(21) Cut staff allowances, trips, and parties. Always explain this to staff.
(22) Suspend uncritical insurance policies.
(23) Keep your lawyers well updated in case any issues arise with staff or suppliers.
(24) Beef up security around your organization. Thefts tend to rise during uncertain periods.
(26) Ask top management to take some pay cuts or reduce time efforts.
(27) Inform and train your staff on effective resource use. Draft policies and guidelines on who, when, and how to manage critical assets such as cars or photocopy.
(28) Ask staff to double their efforts. This increases chances to get more funding.
(29) Suspend staff appraisals. They often generate unnecessary tension and contract negotiations.
(30) If Project activities are lighter, encourage staffs to go for leave. This softens demand to the general facilities, infrastructure, and services like food, internet, and transport.
(31) Train, support and mentor your staff away from costly personal ventures outside of work (e.g. alcohol consumption, smoking, gambling/borrowing, over-dating, clubbing, etc) as these may threaten their personal financial security.
(32) Create a buffer of volunteers and interns as you are likely to have many staff either resign, ask for leaves, or fall sick more regularly due to stress.
Strengthen External Relationships
(33) Share resources with partners doing similar work. For example, use same car for field visits.
(34) Engage government. Many of them (especially through the President’s Office in Uganda) are allowed to offer discretionally funding to key community activities that are struggling.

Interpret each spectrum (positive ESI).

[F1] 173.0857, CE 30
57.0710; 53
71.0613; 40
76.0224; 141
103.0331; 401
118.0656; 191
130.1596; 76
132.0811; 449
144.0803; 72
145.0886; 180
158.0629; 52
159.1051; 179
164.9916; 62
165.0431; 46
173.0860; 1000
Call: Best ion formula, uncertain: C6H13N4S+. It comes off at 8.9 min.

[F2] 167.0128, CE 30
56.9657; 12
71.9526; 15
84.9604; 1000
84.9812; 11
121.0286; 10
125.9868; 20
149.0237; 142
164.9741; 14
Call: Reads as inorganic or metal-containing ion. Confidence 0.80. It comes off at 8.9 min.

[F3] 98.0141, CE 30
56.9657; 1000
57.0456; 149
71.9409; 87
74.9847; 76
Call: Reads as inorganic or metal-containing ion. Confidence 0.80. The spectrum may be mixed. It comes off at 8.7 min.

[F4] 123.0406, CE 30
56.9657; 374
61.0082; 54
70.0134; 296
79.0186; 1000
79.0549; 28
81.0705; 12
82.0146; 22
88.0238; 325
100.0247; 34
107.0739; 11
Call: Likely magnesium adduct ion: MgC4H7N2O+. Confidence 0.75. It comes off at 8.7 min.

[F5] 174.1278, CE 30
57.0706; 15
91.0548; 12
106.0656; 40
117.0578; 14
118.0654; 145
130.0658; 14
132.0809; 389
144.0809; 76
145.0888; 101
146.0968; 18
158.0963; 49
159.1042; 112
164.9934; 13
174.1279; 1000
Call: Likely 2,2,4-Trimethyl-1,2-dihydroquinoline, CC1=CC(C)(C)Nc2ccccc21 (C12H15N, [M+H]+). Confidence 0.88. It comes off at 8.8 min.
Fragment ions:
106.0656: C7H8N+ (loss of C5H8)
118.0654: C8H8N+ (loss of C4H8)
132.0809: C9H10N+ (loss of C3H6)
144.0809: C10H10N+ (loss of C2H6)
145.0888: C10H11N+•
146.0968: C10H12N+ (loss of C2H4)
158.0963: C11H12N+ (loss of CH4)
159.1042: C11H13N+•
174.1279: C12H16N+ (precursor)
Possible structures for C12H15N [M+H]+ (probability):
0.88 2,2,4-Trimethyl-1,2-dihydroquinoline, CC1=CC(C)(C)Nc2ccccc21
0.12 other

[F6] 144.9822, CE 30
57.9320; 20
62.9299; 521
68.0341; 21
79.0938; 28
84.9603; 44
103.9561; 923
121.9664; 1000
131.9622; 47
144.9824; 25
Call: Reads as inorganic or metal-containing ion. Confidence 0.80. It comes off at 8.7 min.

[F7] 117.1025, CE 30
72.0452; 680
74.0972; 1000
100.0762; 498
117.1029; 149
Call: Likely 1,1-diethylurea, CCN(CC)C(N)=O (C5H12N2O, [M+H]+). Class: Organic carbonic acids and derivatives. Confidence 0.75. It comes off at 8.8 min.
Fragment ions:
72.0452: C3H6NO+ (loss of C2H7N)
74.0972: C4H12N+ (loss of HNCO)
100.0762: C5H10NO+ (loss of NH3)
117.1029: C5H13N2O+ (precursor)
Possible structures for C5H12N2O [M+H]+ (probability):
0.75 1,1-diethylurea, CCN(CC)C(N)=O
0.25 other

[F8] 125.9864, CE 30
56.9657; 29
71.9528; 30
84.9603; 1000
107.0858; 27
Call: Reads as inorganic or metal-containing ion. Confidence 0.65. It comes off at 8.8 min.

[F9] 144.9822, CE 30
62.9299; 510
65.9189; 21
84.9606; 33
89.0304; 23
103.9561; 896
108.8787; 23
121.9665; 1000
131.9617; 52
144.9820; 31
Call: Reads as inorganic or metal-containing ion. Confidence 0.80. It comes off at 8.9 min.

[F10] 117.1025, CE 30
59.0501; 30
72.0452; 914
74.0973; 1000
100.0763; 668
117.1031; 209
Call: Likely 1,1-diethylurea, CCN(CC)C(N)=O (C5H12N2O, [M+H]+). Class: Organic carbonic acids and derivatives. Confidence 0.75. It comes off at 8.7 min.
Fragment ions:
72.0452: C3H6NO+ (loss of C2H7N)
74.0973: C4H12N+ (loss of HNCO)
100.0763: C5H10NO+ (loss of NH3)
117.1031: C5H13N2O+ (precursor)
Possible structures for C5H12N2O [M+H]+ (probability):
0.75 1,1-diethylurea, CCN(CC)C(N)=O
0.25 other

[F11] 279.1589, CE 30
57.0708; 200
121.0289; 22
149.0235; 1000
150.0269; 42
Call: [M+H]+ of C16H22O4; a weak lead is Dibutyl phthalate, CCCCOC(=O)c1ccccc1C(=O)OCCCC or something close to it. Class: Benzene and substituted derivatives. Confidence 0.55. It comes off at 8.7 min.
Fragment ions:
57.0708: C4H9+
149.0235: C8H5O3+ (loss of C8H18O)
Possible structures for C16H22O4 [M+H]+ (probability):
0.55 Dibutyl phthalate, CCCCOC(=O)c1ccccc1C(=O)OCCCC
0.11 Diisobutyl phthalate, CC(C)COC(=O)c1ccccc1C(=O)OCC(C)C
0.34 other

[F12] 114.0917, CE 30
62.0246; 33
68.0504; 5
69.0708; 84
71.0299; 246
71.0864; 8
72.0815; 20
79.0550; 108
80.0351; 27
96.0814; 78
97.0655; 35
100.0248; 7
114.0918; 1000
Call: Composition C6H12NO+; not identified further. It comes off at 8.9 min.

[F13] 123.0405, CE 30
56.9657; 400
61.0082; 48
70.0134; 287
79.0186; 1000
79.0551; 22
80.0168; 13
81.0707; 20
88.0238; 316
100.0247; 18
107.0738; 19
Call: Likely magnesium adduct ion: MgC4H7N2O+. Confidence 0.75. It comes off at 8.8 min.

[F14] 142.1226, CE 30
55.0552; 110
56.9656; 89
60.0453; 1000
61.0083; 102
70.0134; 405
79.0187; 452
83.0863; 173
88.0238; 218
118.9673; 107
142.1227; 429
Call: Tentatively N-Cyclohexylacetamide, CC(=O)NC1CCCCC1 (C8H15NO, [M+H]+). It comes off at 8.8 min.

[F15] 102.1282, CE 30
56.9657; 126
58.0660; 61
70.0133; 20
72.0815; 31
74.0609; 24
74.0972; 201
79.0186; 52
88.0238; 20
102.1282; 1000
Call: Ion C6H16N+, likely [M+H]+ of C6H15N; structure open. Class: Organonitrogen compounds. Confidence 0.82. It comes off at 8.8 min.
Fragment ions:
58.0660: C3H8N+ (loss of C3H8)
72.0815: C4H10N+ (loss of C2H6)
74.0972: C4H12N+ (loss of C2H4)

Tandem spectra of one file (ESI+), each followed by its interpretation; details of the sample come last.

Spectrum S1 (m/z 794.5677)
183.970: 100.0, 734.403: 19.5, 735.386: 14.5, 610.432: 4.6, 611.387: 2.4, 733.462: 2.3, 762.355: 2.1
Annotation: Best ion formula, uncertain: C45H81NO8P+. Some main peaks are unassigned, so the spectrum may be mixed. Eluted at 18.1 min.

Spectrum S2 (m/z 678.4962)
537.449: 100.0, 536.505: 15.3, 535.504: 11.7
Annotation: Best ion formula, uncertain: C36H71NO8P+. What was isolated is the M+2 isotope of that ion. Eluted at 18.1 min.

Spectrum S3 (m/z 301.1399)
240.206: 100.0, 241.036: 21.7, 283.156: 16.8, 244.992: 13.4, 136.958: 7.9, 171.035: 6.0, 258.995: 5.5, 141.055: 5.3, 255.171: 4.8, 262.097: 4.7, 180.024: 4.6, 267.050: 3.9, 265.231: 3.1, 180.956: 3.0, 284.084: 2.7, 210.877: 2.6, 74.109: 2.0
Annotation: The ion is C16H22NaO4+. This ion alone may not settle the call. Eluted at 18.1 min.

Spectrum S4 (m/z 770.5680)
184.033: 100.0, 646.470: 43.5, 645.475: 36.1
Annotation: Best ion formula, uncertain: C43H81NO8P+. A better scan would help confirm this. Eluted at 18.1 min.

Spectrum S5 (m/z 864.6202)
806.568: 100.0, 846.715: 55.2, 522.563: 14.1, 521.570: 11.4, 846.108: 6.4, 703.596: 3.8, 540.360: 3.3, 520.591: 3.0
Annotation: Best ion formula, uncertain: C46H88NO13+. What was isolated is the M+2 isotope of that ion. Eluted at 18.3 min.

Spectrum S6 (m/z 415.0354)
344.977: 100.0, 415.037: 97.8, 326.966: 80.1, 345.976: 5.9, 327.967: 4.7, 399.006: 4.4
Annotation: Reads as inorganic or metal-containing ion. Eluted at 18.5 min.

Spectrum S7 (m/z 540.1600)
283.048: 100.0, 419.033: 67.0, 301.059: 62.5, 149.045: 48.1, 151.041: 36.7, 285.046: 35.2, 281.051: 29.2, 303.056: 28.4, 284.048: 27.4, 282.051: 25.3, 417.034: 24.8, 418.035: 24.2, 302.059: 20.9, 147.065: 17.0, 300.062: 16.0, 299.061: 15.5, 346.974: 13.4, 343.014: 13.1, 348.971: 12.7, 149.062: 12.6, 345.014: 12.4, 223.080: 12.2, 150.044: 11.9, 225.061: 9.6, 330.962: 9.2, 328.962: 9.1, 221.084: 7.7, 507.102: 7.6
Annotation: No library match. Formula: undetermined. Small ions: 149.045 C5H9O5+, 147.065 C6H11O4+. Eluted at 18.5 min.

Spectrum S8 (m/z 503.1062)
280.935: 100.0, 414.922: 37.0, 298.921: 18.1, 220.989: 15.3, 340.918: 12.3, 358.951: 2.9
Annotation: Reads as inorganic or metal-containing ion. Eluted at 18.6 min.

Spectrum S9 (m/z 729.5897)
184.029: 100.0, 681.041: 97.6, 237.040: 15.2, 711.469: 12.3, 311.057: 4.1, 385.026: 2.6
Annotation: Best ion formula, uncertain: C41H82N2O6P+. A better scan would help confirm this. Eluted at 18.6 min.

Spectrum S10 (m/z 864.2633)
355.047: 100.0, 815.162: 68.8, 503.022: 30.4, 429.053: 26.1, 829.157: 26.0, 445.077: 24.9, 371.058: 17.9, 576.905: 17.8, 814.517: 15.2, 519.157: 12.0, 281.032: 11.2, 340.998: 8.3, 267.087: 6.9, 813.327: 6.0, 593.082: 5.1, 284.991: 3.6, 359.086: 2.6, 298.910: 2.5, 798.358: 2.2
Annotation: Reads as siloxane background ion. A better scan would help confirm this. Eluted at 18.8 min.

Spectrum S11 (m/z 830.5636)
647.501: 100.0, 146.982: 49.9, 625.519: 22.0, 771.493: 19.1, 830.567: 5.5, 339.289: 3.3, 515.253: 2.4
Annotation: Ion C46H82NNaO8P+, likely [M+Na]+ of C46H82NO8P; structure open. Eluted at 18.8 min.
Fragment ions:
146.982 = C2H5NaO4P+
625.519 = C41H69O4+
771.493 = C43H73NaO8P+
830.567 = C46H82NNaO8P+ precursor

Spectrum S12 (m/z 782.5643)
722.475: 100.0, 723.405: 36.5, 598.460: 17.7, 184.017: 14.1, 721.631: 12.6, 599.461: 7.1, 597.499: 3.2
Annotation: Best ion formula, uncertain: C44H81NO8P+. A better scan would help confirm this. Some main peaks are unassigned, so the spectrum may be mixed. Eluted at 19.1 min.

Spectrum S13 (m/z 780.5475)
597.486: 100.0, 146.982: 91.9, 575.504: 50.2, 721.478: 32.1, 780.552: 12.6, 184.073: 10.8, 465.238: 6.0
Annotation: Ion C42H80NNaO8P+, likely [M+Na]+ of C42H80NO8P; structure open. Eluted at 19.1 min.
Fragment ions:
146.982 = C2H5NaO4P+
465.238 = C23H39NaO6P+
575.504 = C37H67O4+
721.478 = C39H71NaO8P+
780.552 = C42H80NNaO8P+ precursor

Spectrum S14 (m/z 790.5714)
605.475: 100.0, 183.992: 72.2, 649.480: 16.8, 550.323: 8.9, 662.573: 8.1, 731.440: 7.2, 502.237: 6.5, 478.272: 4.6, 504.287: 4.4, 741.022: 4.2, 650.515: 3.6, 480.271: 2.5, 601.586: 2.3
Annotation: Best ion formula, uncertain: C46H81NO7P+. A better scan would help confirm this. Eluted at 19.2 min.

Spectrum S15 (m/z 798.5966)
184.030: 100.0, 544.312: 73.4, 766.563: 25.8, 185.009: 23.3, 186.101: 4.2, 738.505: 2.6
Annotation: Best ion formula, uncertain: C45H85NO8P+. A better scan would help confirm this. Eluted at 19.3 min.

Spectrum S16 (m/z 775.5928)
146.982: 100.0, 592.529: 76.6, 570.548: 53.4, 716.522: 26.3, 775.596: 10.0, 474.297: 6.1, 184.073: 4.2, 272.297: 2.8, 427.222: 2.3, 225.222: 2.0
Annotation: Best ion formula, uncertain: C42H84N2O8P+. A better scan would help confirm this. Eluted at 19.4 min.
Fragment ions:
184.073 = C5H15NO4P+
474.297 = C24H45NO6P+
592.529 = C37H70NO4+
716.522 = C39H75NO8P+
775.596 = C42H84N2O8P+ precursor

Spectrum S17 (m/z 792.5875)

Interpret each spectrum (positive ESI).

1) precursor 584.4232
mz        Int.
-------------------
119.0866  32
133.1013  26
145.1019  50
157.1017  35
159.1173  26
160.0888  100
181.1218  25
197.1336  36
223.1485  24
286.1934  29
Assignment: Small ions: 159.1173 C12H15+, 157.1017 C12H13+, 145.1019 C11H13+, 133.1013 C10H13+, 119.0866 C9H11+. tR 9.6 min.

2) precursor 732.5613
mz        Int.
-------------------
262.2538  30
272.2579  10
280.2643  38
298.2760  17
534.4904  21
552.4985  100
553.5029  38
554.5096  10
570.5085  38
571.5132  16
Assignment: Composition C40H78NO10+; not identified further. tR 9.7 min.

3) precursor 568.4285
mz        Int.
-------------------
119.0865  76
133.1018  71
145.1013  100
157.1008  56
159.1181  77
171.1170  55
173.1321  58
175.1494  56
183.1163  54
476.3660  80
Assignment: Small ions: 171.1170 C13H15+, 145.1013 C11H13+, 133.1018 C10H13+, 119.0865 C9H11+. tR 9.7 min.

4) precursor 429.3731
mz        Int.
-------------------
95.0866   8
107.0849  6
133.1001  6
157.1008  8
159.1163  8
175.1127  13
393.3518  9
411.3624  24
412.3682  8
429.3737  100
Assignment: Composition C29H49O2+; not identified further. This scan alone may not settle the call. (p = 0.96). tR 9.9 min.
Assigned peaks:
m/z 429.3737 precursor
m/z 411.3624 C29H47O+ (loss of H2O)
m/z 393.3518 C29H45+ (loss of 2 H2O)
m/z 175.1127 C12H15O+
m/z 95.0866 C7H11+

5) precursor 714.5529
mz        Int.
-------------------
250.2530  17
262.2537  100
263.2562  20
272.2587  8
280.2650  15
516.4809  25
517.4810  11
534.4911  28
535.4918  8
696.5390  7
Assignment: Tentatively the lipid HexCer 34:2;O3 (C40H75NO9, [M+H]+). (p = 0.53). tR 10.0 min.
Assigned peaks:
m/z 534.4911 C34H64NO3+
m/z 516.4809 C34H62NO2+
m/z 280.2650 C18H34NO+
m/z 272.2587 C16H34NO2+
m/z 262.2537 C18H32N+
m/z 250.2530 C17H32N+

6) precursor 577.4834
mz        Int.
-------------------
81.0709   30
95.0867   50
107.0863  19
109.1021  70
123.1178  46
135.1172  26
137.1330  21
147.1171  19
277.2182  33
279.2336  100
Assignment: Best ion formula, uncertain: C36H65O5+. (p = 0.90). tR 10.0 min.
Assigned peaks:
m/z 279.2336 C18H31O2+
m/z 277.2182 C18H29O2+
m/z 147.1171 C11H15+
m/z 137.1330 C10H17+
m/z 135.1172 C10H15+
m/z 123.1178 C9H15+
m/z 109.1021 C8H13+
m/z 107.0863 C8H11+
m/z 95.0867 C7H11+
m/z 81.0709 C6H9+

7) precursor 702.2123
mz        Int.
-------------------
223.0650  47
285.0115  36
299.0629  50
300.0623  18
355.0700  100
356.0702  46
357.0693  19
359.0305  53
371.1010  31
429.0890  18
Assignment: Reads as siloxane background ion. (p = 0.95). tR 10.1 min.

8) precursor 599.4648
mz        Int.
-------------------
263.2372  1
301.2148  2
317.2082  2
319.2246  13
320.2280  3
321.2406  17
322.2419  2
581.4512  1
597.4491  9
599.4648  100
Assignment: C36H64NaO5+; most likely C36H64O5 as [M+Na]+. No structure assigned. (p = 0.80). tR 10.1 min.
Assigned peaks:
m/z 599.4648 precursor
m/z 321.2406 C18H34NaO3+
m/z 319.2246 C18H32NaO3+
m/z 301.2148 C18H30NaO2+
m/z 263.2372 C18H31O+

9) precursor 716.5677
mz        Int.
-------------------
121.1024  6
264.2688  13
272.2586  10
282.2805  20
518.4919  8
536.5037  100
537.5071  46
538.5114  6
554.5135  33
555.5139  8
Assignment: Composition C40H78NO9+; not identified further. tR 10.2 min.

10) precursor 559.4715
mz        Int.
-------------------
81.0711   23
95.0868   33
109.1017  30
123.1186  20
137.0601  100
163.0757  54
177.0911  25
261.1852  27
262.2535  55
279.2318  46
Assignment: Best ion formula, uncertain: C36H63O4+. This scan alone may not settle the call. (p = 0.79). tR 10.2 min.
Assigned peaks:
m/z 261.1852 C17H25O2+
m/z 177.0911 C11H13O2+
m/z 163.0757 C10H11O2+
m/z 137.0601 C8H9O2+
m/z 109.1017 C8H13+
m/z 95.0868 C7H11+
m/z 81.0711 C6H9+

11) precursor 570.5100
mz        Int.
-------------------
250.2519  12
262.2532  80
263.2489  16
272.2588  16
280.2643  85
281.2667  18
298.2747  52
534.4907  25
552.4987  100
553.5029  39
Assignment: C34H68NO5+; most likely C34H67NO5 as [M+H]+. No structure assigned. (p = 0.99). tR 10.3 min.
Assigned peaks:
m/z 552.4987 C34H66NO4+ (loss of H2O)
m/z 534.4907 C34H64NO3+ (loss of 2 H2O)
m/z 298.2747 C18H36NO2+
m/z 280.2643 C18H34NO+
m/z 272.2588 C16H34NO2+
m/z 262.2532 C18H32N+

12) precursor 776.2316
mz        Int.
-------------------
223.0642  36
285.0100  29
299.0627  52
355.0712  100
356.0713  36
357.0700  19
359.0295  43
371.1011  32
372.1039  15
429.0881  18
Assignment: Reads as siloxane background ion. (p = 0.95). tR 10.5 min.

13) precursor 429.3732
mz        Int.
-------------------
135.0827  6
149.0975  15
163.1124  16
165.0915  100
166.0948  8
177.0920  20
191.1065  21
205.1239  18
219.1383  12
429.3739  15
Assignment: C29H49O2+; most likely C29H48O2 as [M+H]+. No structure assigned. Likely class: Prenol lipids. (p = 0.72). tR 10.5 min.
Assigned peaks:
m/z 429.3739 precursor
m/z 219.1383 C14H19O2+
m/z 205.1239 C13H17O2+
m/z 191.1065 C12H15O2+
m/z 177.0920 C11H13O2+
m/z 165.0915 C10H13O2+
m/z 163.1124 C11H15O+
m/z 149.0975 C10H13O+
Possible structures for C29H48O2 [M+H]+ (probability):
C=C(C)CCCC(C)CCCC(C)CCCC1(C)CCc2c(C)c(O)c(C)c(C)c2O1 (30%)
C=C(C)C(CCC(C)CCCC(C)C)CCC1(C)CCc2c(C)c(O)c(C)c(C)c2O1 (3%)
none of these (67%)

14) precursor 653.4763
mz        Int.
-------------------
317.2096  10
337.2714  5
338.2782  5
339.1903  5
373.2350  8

(36) Manage external relations well and avoid negative publicity. Caution staff on both internal and external information sharing as it can worsen your creditability with the community and donors.
(37) Talk to each of your staff personally to explain the situation but also show that you still value them.
(38) Ask supervisors to be highly involved (without necessarily micro managing) and more available. In such times, interpersonal conflicts/ problems tend to rise hence need to be urgently addressed. Ask supervisors to show extra care to staff in order to avoid more stress.
(39) Encourage social activities among staff. You can reserve a Friday evening for social activities like road workouts, internal competitions and dances, or prayer. This keeps staff together in hard times.
(40) Create hope. Be seen by your staff to be doing your best.
Isaac Roy Kyeyune’s career spans a period of over seven years working in Uganda and across eastern Africa in the areas of: identifying funding opportunities; developing fundable concepts, proposals, and grant applications; building capacity of staff and stakeholders in resource mobilization and grant writing; setting up grants/resource mobilization offices/teams; building capacity in key institutional development issues such as strategic planning, management tools and structures, and mentorship, among others; and conference management and reporting.
Kyeyune has worked with Makerere University, Ndejje University, Uganda Cancer Institute, International Health Sciences University, many research Institutions, and over 100 non-governmental organizations, community-based organisations, and civil society networks.
Kyeyune hold a Bachelors of Arts Degree in Adult and Community Education, and is currently pursuing a Masters of Arts degree in Community Development and NGO Management.